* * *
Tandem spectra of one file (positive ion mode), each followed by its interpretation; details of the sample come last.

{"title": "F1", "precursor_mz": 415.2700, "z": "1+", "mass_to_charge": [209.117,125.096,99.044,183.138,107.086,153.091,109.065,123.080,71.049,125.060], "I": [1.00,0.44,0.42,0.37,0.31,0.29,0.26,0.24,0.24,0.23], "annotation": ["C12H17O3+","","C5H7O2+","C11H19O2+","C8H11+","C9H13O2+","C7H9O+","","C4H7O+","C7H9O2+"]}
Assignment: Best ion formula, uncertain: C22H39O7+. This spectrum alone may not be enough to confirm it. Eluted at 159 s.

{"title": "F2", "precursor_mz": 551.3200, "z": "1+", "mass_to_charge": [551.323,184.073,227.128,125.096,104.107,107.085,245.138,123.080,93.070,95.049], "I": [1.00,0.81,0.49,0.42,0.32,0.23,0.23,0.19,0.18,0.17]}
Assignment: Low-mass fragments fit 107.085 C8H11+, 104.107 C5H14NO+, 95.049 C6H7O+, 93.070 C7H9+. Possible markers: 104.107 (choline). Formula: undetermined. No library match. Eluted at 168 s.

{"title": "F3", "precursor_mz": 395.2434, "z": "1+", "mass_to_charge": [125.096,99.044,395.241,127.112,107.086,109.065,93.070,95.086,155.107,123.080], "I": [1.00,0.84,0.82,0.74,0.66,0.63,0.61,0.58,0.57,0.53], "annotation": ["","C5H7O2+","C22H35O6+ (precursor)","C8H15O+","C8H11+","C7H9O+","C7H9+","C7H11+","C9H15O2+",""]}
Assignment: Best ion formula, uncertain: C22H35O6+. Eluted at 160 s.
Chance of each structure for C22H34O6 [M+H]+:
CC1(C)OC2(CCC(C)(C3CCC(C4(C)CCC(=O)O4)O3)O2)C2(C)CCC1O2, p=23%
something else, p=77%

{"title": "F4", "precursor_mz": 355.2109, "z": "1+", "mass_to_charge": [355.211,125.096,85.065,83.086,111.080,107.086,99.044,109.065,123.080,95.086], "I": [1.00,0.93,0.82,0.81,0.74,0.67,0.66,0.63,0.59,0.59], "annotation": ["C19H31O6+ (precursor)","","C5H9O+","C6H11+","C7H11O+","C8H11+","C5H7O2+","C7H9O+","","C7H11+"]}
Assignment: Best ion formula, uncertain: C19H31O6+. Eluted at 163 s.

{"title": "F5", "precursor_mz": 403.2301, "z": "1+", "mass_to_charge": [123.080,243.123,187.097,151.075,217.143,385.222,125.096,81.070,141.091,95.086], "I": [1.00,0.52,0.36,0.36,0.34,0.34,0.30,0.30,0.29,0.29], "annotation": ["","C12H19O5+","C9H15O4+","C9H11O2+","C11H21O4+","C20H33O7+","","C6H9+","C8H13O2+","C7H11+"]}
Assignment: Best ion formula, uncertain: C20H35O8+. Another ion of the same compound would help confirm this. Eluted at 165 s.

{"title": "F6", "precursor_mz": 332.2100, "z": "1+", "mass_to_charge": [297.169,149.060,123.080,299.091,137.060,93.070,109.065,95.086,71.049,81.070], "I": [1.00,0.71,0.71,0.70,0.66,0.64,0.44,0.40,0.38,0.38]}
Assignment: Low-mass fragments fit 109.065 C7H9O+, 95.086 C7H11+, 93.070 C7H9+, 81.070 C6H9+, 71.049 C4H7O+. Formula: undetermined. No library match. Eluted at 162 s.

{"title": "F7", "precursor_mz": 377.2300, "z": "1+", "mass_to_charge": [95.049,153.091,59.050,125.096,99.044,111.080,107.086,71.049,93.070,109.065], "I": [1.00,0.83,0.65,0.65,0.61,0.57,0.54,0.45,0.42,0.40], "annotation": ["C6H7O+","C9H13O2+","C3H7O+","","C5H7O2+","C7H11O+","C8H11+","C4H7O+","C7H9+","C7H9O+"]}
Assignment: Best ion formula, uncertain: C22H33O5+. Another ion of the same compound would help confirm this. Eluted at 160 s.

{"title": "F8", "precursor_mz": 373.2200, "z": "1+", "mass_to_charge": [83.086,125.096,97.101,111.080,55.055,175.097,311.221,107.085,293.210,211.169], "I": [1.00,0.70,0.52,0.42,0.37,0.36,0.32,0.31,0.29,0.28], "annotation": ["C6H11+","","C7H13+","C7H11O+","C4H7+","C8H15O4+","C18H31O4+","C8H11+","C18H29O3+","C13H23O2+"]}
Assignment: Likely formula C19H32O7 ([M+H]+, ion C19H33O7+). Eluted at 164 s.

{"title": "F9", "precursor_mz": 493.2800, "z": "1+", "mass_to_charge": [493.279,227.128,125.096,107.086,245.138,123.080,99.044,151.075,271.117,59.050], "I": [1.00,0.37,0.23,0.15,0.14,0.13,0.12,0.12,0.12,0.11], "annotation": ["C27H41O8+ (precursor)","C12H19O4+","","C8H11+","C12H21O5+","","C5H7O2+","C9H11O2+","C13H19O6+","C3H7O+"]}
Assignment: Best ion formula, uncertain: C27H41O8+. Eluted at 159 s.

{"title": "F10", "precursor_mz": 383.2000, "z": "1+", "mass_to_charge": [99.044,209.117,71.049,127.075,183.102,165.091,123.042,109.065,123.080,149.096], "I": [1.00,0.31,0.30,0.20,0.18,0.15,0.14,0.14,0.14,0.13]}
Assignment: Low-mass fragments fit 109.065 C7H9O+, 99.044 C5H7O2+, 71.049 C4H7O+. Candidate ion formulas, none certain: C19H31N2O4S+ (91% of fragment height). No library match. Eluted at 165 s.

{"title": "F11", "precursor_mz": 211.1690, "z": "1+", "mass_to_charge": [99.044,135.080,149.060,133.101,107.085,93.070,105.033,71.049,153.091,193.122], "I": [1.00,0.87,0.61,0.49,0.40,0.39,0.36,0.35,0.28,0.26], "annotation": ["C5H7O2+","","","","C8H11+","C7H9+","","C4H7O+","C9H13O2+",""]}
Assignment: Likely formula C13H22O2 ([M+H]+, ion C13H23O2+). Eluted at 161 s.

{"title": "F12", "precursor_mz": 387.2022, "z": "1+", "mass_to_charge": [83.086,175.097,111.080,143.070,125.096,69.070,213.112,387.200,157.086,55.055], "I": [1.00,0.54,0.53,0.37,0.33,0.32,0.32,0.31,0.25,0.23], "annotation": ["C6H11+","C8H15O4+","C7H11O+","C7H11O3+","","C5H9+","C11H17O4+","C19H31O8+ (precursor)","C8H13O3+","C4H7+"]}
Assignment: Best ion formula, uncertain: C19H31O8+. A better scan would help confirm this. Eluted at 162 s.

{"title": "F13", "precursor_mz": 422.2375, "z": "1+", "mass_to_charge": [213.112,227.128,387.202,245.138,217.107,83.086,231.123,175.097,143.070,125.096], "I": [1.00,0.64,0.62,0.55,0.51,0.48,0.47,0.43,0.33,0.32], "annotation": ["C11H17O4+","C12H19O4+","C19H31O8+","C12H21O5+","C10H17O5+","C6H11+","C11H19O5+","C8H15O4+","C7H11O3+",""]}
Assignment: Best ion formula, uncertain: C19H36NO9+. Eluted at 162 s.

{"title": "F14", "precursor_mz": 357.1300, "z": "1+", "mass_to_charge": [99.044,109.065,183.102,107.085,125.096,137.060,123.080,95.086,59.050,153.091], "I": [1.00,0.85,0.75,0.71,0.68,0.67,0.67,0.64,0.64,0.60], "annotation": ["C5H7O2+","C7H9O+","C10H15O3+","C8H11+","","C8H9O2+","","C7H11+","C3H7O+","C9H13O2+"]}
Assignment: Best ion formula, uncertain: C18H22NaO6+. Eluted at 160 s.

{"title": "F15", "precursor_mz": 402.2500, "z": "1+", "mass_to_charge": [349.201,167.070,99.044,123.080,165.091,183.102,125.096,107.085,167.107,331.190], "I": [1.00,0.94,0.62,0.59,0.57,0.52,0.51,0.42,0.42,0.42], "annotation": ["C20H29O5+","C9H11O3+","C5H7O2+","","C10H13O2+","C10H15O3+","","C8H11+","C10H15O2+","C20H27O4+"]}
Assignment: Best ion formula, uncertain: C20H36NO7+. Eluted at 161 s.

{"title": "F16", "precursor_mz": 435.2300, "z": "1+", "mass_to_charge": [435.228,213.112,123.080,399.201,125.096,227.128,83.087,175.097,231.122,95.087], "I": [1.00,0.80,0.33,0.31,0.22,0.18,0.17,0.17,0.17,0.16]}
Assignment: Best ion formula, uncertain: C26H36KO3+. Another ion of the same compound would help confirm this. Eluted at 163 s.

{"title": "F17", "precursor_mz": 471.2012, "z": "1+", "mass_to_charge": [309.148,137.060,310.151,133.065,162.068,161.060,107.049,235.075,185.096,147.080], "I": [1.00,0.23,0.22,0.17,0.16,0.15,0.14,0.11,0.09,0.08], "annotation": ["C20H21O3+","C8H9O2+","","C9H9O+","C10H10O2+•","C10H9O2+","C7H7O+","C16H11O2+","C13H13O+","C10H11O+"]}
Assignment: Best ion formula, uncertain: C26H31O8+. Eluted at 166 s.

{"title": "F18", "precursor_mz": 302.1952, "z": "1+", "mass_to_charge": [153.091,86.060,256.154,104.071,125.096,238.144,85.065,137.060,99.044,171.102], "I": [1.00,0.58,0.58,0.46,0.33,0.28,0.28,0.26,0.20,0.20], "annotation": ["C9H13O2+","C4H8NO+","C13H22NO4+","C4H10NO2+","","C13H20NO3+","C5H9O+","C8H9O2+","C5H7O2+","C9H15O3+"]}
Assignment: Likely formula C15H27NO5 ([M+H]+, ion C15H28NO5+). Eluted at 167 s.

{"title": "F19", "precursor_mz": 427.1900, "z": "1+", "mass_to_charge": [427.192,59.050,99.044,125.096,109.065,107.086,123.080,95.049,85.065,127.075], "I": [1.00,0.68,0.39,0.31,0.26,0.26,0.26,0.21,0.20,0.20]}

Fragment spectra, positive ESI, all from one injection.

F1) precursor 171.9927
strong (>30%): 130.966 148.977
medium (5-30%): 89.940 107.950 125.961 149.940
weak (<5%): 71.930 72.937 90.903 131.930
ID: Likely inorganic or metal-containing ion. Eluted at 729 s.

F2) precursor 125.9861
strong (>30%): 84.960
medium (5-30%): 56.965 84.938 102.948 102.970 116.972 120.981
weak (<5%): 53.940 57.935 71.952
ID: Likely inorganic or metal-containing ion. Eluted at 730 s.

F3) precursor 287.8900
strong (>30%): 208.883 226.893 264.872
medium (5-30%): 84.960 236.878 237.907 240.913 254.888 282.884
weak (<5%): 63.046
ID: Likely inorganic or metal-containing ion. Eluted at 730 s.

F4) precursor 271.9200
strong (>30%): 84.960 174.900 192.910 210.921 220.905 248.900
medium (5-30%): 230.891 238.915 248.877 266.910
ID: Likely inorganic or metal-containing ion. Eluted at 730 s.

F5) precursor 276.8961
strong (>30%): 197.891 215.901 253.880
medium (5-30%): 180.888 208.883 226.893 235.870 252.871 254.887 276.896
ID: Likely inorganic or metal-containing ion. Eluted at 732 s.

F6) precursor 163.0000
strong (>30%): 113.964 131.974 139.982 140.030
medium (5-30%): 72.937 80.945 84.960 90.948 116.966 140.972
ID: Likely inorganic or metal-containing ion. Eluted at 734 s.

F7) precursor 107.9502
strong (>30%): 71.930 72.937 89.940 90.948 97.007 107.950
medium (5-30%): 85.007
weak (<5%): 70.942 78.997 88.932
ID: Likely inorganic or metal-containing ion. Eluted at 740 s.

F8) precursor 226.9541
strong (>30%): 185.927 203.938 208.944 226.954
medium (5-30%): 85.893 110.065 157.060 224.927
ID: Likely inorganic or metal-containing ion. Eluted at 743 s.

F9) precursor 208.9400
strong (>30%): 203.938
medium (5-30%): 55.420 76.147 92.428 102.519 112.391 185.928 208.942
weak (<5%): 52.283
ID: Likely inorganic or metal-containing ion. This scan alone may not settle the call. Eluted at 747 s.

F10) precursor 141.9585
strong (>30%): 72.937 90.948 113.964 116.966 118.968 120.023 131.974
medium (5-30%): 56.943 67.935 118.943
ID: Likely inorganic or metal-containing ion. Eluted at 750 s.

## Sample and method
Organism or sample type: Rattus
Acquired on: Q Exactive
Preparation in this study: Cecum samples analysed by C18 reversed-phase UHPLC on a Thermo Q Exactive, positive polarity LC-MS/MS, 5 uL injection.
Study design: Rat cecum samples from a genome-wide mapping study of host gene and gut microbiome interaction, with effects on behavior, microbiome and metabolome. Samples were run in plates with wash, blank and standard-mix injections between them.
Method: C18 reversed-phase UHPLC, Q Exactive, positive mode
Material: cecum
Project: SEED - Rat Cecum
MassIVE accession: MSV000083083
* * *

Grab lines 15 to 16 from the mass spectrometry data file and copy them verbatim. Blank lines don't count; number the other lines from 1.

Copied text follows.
{"title": "F6", "precursor_mz": 332.2100, "z": "1+", "mass_to_charge": [297.169,149.060,123.080,299.091,137.060,93.070,109.065,95.086,71.049,81.070], "I": [1.00,0.71,0.71,0.70,0.66,0.64,0.44,0.40,0.38,0.38]}
Assignment: Low-mass fragments fit 109.065 C7H9O+, 95.086 C7H11+, 93.070 C7H9+, 81.070 C6H9+, 71.049 C4H7O+. Formula: undetermined. No library match. Eluted at 162 s.